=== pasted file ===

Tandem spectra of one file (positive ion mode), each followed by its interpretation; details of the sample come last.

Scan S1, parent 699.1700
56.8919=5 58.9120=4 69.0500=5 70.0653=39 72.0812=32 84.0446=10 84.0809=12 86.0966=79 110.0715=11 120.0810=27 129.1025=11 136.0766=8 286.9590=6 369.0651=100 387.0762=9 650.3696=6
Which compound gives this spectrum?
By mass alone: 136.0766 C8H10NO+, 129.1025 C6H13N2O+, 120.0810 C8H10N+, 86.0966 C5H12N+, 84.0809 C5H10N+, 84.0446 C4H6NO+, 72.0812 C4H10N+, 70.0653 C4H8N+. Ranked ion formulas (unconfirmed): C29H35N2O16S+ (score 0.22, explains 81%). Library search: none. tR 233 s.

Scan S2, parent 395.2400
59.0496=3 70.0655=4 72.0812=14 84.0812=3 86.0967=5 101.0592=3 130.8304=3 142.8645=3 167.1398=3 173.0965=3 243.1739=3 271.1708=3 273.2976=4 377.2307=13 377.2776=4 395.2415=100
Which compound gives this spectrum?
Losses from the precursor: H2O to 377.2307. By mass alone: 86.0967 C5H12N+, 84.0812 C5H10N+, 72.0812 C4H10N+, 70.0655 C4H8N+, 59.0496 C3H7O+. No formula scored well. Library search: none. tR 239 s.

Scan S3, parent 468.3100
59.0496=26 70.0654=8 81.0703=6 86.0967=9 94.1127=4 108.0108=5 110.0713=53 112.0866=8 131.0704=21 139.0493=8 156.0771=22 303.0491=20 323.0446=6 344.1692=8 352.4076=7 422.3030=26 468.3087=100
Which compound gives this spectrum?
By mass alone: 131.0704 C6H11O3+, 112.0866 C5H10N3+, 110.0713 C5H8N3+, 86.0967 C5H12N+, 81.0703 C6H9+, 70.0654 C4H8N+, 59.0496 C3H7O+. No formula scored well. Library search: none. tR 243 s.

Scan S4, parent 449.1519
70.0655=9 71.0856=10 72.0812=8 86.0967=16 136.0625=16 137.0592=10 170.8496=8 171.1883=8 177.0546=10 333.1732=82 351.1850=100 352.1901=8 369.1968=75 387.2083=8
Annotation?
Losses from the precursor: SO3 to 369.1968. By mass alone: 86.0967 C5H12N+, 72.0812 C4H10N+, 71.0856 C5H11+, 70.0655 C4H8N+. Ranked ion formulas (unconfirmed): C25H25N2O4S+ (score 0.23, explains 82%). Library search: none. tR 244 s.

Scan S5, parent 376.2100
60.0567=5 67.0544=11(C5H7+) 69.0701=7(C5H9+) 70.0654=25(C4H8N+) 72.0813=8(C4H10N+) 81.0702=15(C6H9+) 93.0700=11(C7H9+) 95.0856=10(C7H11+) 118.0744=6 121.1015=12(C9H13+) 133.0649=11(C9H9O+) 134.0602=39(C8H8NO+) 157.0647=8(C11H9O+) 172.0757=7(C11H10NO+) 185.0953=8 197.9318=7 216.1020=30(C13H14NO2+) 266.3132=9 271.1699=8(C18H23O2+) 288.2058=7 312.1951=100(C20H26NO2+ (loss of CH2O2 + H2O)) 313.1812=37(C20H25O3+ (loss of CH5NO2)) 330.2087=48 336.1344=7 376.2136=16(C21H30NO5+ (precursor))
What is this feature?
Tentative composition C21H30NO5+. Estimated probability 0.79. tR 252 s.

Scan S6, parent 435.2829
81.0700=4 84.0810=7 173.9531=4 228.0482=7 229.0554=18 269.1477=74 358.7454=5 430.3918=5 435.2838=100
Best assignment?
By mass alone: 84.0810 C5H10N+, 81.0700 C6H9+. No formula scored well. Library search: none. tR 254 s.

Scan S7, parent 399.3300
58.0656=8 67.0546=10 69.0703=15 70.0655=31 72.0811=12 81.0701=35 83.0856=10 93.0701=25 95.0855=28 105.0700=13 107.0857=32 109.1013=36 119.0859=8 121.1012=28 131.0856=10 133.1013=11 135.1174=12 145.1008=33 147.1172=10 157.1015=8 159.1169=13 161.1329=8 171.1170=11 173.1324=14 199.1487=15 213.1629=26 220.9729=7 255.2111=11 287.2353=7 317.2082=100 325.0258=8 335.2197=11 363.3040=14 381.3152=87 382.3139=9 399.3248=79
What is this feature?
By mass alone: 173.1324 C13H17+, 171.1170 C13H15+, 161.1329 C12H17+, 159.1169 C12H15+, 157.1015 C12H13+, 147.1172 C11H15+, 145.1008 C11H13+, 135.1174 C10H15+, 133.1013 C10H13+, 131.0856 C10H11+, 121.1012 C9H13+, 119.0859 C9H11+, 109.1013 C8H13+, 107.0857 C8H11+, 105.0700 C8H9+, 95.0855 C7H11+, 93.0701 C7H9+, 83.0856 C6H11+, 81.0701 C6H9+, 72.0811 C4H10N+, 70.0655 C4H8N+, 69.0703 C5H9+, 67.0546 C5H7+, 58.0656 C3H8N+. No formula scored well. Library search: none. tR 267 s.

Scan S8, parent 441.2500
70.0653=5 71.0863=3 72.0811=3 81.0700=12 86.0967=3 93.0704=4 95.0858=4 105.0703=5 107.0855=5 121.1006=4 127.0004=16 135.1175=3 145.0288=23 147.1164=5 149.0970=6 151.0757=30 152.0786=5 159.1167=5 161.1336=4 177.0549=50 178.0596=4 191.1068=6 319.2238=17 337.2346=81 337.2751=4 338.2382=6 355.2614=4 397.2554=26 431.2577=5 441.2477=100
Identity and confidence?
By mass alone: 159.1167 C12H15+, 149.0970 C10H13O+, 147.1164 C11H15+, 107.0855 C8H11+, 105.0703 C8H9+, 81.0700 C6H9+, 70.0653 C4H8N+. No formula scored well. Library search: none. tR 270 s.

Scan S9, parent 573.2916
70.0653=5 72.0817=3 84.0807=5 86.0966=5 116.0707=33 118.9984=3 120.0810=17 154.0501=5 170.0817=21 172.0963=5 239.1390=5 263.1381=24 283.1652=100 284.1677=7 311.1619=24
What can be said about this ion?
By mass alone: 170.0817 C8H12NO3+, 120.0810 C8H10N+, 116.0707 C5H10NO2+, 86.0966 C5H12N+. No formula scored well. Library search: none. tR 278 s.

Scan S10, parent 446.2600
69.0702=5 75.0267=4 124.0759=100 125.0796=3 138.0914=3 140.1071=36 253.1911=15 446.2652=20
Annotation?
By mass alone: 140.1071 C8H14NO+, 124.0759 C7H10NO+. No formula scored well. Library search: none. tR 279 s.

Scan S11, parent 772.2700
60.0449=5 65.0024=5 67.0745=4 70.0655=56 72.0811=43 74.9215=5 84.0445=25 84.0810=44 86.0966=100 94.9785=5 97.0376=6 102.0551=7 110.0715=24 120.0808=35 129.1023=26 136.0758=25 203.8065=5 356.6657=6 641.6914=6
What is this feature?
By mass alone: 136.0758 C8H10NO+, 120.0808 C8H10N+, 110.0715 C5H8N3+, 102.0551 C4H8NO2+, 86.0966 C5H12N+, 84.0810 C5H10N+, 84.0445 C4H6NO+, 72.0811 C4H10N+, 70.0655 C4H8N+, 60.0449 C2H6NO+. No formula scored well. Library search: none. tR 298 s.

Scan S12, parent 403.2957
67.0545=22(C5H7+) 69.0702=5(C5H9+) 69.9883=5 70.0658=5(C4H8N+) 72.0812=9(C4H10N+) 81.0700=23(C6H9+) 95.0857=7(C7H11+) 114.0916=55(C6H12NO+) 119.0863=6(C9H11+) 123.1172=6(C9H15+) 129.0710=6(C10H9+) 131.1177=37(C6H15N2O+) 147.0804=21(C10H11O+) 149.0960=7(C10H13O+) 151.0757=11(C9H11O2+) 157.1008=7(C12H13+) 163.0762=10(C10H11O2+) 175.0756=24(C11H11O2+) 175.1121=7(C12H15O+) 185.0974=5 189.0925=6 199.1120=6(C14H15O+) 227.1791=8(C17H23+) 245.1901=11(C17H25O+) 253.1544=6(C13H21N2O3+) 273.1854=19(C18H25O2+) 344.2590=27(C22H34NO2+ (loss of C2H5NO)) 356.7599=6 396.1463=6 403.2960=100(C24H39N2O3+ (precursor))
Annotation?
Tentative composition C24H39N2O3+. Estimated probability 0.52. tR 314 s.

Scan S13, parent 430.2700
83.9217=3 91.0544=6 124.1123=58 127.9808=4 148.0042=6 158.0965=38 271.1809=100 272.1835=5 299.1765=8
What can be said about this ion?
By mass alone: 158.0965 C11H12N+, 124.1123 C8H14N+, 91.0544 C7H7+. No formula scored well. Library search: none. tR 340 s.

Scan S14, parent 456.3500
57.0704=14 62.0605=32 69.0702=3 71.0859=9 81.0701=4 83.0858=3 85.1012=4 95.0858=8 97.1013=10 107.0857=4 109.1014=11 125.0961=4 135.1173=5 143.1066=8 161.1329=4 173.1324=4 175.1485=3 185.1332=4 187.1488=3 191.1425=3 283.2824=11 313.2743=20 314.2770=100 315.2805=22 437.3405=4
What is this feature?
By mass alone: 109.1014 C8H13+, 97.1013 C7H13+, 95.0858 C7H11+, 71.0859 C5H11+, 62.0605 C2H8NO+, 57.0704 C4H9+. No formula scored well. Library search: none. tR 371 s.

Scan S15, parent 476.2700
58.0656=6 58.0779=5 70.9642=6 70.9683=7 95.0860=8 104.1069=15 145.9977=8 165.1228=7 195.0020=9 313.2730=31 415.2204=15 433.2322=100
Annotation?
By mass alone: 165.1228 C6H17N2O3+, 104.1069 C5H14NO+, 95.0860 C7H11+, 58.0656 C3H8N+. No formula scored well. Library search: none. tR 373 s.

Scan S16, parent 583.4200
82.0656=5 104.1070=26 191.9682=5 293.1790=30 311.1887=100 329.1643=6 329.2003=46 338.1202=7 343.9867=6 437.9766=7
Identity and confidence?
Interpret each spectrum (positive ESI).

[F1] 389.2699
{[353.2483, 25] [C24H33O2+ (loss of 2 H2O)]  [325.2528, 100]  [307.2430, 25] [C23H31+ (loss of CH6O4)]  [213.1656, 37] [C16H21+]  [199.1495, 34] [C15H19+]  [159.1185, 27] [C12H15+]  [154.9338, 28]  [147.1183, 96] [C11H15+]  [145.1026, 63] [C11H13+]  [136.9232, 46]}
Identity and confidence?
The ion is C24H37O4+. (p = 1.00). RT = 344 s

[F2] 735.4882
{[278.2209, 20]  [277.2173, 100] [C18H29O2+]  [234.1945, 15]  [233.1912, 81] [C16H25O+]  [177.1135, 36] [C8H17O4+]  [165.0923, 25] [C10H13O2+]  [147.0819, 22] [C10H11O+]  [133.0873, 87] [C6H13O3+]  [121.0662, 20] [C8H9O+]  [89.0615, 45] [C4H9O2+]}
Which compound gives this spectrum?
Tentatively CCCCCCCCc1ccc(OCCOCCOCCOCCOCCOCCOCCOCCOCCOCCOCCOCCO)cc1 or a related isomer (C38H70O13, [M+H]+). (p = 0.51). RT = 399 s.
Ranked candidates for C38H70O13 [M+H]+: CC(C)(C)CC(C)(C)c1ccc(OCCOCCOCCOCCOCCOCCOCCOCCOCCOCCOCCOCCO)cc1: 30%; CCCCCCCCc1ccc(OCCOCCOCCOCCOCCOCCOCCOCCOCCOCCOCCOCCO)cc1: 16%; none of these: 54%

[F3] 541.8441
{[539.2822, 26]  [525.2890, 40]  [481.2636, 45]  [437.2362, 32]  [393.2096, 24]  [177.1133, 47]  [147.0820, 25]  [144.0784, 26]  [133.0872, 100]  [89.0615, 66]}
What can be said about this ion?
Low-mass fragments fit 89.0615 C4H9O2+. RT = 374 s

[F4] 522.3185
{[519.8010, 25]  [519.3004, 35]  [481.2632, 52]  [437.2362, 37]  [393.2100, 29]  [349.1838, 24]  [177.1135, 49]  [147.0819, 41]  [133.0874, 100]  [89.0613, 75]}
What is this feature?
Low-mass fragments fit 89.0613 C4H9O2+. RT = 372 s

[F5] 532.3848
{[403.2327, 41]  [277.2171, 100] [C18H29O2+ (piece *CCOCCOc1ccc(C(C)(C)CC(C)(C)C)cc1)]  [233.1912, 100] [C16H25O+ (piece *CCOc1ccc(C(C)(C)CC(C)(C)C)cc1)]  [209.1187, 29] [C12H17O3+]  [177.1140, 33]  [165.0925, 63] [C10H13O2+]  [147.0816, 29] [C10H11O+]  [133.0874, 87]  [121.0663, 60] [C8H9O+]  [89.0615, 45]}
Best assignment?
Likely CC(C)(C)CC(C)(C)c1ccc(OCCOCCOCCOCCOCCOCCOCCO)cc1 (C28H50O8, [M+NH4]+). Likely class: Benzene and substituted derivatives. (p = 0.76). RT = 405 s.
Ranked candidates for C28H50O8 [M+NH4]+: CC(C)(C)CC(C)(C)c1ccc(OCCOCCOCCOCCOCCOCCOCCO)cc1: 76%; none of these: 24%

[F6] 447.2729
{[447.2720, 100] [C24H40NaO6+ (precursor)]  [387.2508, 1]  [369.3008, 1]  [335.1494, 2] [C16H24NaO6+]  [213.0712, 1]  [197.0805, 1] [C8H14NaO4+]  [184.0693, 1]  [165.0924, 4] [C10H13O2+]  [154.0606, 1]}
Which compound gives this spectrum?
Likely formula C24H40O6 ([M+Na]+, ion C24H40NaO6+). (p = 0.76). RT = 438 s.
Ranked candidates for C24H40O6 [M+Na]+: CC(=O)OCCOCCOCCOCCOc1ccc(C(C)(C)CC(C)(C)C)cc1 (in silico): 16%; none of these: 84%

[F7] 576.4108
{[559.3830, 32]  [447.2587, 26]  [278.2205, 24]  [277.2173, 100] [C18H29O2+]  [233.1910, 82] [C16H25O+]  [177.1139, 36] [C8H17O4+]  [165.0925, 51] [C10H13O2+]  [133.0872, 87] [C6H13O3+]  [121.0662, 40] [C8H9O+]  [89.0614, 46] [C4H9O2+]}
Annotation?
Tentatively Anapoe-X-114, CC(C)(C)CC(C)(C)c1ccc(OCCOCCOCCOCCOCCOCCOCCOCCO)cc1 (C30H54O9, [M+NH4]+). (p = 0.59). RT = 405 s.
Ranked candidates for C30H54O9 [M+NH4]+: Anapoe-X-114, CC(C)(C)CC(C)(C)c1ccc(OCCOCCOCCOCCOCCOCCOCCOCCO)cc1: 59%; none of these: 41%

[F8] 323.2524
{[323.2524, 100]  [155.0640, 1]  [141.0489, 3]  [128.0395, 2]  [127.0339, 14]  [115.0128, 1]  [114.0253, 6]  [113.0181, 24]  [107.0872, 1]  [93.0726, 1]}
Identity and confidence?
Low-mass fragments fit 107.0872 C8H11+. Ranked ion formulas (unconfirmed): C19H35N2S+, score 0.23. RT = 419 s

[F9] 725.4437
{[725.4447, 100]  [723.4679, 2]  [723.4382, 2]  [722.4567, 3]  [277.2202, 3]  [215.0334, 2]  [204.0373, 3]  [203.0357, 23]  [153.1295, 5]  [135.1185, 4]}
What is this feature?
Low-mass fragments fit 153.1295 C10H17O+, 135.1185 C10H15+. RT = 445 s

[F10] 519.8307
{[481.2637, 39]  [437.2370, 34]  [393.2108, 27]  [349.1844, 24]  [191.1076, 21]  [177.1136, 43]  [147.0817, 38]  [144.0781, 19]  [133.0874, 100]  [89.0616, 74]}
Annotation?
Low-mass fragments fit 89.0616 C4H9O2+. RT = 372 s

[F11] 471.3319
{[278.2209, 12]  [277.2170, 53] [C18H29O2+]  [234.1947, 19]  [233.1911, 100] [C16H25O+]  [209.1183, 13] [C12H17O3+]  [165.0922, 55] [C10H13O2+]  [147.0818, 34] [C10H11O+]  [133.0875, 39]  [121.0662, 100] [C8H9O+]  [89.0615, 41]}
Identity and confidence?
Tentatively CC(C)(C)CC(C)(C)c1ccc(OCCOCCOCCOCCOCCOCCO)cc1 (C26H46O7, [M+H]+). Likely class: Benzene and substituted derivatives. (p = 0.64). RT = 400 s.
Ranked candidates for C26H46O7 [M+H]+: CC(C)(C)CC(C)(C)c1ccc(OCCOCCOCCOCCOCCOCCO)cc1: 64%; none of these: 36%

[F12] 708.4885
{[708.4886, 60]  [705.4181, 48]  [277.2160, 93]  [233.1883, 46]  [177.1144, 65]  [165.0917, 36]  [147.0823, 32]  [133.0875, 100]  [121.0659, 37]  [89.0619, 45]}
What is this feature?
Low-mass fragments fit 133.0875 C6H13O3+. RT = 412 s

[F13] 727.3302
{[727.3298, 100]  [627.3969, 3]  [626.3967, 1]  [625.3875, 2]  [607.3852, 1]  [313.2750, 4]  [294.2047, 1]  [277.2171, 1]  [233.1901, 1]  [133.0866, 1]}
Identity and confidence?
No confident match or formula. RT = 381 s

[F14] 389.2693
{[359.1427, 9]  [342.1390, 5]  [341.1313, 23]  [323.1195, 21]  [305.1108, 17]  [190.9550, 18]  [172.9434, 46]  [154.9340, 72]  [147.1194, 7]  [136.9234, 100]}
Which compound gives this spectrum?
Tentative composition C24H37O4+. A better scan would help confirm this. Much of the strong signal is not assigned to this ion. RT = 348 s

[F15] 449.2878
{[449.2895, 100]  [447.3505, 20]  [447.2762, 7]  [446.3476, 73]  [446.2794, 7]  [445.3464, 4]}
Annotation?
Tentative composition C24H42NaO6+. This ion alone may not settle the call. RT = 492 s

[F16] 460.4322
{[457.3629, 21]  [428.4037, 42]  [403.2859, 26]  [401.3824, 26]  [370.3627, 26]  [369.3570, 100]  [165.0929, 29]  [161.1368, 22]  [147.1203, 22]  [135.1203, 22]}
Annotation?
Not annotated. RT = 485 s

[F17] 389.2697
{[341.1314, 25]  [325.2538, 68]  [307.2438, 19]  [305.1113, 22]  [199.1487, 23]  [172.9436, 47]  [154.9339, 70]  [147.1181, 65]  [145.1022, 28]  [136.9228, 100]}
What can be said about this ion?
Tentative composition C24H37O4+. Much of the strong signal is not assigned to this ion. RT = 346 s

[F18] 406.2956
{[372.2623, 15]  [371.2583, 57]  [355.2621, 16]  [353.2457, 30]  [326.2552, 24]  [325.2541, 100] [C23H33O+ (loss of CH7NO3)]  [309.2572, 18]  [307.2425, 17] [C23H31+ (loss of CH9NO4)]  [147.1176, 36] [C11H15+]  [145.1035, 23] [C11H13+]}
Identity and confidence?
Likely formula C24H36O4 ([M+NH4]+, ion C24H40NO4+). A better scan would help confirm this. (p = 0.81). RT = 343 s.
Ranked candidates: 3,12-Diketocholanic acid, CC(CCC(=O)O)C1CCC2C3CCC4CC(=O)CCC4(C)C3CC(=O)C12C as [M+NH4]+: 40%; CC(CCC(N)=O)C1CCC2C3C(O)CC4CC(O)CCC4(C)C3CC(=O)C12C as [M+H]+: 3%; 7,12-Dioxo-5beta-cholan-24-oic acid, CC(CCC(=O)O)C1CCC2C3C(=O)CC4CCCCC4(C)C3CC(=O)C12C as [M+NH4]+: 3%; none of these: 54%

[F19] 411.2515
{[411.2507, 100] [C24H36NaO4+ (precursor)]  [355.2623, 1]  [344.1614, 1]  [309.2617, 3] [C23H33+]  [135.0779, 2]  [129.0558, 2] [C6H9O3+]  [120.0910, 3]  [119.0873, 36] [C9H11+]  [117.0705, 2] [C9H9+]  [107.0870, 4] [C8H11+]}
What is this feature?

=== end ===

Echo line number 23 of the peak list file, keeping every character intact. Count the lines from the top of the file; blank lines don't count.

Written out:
81.0700=4 84.0810=7 173.9531=4 228.0482=7 229.0554=18 269.1477=74 358.7454=5 430.3918=5 435.2838=100